I’ve been meaning to do these monthly posts, but the months have gotten away from me. So here is January and expect February soon.
January was a light reading month for me. I finally picked up Outlander by Diana Gabaldon, which I had never read, and it’s a big one, coming in at 896 pages according to its Amazon page. Then I stuck my toe into serial fiction, but that didn’t quite go as well.
Outlander, by Diana Gabaldon –
Have you ever had a book that too many people told you it was good, so you refuse to read it because you didn’t think it could be THAT good? That’s how I felt about Outlander. I look time travel romance, but the book description put me off. How could you have two love interests? I failed to realize that Outlander started a whole sub-genre.
Time travel is a familiar trope, and reading one is usually like settling into a favorite sweater. This book pushes the romance genre to its edge and back. Women’s rights have come a long way since 1743, and many books time travel back to this era. However, often when they do, we find that amazingly enough, the male characters have modern sensibilities when it comes to women. This book doesn’t do that.
Time travel, whether through a magic stone, potion, or an existing portal, is always complicated, but the trope usually goes like this: a young woman, not well established in life, travels back in time, falls in love, and stays with her new life. But what if she is leaving behind a life she was happy with? What if she happened to be already married and happy with her husband? If she falls in love with another man while she is in the past, is it adultery? Very few authors have the guts to go there. Diana Gabaldon went there. Well done. I don’ t think I gave too much away here, but if you haven’t read it yet, do it. Although I think I’m the last person who reads time-travel romance who hasn’t read this one. You can find an Amazon buy link in my store.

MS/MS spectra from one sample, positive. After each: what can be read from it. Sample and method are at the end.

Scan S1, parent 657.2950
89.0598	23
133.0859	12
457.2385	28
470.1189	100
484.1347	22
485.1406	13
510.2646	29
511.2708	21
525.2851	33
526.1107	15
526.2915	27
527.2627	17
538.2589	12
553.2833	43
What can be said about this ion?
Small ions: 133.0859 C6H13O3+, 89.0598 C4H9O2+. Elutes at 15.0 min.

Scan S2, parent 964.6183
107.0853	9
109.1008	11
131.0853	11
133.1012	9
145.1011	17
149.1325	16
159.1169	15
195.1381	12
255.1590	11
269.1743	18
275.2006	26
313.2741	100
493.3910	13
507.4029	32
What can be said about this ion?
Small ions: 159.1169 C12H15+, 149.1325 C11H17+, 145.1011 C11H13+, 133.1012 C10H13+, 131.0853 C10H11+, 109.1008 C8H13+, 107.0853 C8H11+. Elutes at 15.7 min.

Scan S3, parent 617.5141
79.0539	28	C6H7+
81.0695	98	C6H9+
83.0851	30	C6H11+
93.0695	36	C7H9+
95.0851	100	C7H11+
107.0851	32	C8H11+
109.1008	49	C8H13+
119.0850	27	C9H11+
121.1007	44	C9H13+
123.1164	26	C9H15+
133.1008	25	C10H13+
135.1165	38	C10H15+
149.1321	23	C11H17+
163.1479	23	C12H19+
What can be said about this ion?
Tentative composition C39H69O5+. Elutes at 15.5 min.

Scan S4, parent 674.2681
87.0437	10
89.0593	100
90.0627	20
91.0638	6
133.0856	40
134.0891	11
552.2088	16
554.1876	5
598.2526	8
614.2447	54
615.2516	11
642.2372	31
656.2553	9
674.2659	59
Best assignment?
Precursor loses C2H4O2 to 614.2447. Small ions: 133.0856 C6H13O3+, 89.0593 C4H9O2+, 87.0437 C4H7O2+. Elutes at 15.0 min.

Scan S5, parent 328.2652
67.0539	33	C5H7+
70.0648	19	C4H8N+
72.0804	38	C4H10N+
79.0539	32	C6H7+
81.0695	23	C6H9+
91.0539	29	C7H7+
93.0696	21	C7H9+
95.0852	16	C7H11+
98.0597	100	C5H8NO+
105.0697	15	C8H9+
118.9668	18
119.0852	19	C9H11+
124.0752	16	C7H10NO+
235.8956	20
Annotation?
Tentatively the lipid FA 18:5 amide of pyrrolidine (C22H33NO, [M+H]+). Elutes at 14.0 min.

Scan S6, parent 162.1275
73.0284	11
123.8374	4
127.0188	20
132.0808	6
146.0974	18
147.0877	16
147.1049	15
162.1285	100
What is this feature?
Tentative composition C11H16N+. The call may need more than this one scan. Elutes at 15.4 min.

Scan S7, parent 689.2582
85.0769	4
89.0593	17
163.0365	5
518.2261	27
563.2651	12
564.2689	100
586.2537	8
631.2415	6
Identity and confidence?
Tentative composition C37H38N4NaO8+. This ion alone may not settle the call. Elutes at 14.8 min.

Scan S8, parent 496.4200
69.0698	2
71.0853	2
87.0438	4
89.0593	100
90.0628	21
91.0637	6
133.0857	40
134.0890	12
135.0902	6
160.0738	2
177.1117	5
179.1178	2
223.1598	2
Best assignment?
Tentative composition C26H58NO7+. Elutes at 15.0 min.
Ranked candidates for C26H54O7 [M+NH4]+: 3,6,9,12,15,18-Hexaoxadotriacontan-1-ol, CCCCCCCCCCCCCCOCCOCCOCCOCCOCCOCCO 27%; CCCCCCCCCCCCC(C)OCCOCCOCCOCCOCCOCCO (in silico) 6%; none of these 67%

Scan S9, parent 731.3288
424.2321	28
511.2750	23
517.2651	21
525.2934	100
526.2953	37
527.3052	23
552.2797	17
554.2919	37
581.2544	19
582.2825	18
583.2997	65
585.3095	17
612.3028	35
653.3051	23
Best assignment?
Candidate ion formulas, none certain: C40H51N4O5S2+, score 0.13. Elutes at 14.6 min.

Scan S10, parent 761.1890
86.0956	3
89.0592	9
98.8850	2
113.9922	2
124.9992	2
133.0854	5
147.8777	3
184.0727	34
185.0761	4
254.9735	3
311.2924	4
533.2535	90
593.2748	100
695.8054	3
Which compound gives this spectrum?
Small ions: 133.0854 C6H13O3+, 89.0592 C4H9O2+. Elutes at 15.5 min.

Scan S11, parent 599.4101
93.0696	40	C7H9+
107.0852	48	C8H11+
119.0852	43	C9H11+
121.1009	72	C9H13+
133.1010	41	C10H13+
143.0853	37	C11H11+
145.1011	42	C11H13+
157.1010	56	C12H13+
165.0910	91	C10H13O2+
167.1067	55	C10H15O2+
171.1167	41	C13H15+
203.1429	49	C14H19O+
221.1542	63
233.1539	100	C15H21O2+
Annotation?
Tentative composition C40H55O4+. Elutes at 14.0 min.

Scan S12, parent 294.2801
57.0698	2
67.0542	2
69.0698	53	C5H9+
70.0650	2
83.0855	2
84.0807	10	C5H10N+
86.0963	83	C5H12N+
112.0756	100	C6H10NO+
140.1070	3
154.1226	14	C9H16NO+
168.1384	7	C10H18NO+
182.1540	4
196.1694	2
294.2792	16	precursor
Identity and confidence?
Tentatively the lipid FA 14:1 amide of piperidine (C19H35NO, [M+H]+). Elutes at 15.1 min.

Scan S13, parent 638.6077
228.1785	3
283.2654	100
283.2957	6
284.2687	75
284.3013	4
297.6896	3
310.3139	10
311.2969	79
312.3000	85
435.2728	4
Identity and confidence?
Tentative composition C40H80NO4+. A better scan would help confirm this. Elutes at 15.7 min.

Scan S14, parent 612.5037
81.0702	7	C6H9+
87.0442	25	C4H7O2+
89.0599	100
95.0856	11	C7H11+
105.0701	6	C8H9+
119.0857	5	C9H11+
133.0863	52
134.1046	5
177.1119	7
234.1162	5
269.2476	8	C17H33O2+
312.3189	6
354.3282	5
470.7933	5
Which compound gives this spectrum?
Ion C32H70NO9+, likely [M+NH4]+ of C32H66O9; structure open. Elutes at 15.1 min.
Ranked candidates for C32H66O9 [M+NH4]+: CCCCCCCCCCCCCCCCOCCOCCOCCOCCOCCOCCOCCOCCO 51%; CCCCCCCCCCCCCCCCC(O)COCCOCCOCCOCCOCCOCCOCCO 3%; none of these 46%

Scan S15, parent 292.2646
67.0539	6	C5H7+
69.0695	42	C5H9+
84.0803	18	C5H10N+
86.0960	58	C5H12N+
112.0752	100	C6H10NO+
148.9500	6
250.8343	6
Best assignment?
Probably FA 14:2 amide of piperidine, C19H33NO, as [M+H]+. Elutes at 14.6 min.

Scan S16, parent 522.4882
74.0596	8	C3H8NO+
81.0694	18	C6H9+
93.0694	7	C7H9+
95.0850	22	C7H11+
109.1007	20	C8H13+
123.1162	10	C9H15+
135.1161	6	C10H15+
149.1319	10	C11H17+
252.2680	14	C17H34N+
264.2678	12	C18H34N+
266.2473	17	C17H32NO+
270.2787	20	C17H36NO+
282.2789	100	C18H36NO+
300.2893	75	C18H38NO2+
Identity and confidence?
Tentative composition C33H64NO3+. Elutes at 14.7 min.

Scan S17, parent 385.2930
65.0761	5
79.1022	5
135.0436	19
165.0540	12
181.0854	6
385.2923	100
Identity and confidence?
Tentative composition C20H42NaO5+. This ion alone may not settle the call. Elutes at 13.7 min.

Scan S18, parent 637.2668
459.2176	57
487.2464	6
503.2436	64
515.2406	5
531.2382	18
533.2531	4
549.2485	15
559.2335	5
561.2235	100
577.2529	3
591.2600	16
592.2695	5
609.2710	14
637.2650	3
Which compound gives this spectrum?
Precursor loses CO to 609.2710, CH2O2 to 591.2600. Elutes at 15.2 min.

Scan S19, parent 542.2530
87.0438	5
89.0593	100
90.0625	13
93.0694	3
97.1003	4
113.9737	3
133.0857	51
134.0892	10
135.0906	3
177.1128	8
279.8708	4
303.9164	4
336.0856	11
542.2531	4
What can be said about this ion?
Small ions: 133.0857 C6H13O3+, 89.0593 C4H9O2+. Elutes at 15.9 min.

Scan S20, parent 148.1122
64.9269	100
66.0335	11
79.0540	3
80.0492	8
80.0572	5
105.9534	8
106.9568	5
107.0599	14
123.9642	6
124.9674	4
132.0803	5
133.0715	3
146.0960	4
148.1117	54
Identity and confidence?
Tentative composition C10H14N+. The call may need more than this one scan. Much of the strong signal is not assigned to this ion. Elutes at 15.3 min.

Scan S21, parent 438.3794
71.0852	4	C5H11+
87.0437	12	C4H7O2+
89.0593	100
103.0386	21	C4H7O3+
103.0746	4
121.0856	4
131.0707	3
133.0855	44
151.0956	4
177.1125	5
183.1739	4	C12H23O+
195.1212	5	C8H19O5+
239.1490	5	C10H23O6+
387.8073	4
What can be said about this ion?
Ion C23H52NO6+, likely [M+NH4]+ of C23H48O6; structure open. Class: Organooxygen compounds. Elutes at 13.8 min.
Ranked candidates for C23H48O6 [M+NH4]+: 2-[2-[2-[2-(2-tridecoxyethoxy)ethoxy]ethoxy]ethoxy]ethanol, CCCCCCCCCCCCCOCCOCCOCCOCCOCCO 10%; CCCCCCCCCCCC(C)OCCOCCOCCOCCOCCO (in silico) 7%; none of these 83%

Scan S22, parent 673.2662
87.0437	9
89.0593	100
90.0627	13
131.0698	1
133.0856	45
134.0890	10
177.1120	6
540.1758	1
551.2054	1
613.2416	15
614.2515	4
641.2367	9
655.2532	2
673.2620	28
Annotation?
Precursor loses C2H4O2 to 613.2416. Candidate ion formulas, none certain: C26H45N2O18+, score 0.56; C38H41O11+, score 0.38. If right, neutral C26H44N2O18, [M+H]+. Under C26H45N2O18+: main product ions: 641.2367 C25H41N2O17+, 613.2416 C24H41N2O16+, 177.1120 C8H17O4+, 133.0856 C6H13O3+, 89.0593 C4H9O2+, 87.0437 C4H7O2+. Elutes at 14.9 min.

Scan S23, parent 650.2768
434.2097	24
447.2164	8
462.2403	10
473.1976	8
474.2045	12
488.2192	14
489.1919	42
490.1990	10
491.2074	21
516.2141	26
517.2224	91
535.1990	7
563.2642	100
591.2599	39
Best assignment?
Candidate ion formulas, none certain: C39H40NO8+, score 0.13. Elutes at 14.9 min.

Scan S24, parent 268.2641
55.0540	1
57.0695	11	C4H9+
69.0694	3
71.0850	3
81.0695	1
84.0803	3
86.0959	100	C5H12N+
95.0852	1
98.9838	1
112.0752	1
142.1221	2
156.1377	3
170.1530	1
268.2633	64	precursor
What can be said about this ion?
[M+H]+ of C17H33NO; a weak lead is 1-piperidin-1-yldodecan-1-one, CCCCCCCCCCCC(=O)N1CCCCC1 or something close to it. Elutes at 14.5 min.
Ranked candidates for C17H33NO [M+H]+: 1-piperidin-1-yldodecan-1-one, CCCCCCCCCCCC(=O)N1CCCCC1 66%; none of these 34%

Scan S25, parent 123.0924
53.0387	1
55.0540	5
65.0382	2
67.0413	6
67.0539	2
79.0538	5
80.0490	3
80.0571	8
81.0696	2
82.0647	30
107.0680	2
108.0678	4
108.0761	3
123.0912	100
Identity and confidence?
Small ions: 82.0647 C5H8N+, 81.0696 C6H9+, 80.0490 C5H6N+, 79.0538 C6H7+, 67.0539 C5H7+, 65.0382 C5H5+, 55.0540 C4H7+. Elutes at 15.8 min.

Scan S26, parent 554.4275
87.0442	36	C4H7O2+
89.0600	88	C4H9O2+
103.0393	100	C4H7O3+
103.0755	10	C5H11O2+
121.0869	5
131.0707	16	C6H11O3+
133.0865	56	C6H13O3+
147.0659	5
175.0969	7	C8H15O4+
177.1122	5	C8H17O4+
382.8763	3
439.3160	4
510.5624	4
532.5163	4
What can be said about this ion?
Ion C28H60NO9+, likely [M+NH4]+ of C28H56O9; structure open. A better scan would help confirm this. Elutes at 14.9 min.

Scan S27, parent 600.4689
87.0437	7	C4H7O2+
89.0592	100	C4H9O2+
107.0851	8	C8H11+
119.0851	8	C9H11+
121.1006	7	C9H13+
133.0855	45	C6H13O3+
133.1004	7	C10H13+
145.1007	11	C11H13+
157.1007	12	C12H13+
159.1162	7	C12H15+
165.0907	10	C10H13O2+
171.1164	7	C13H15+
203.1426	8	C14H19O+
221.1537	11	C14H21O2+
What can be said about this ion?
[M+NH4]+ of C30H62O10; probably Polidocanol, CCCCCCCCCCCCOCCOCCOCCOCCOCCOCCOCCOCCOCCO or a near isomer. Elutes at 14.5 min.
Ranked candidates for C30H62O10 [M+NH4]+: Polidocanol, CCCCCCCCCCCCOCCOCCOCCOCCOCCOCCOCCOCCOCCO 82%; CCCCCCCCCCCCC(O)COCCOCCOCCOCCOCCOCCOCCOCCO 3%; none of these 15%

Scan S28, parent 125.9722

Yesterday’s Gone, Season One, by Sean Platt, David Wright – I hate to admit that I did not finish this one. The book was billed as similar to LOST, which it may be, but I couldn’t get far enough to tell.
The thing about LOST (which people who say their thing is like LOST forgets) is that the island started out fairly normal. Sure, we saw a polar bear, and there were some strange things, but nothing that could be defined as paranormal or alien happened until after season one. By the time the weird stuff really started, generally viewers cared about the characters and stuck around. I didn’t care about any of these characters.
This book tries to be similar to The Stand, Stephen King’s post-apocalyptic book, which has multiple groups all over the country that eventually come together. The authors may eventually get these groups together, but I couldn’t stay with it long enough to tell. There were too many different character groups, and I couldn’t remember which was which. The writing itself was well-edited and there weren’t any issues there, but the jumping around between different threads was too much for me.
On to February. Book count for the year: 1.5
I’m going by the purchases on my Kindle for my official count for the year.
Writing update: I m sending Under His Protection to my editor a chapter at a time, and I’ve send ten chapters so far. I’m still hoping for a May release date. No Strings Attached is now available on the Nook, Kobo, and the iTunes bookstore if you don’t do Kindle.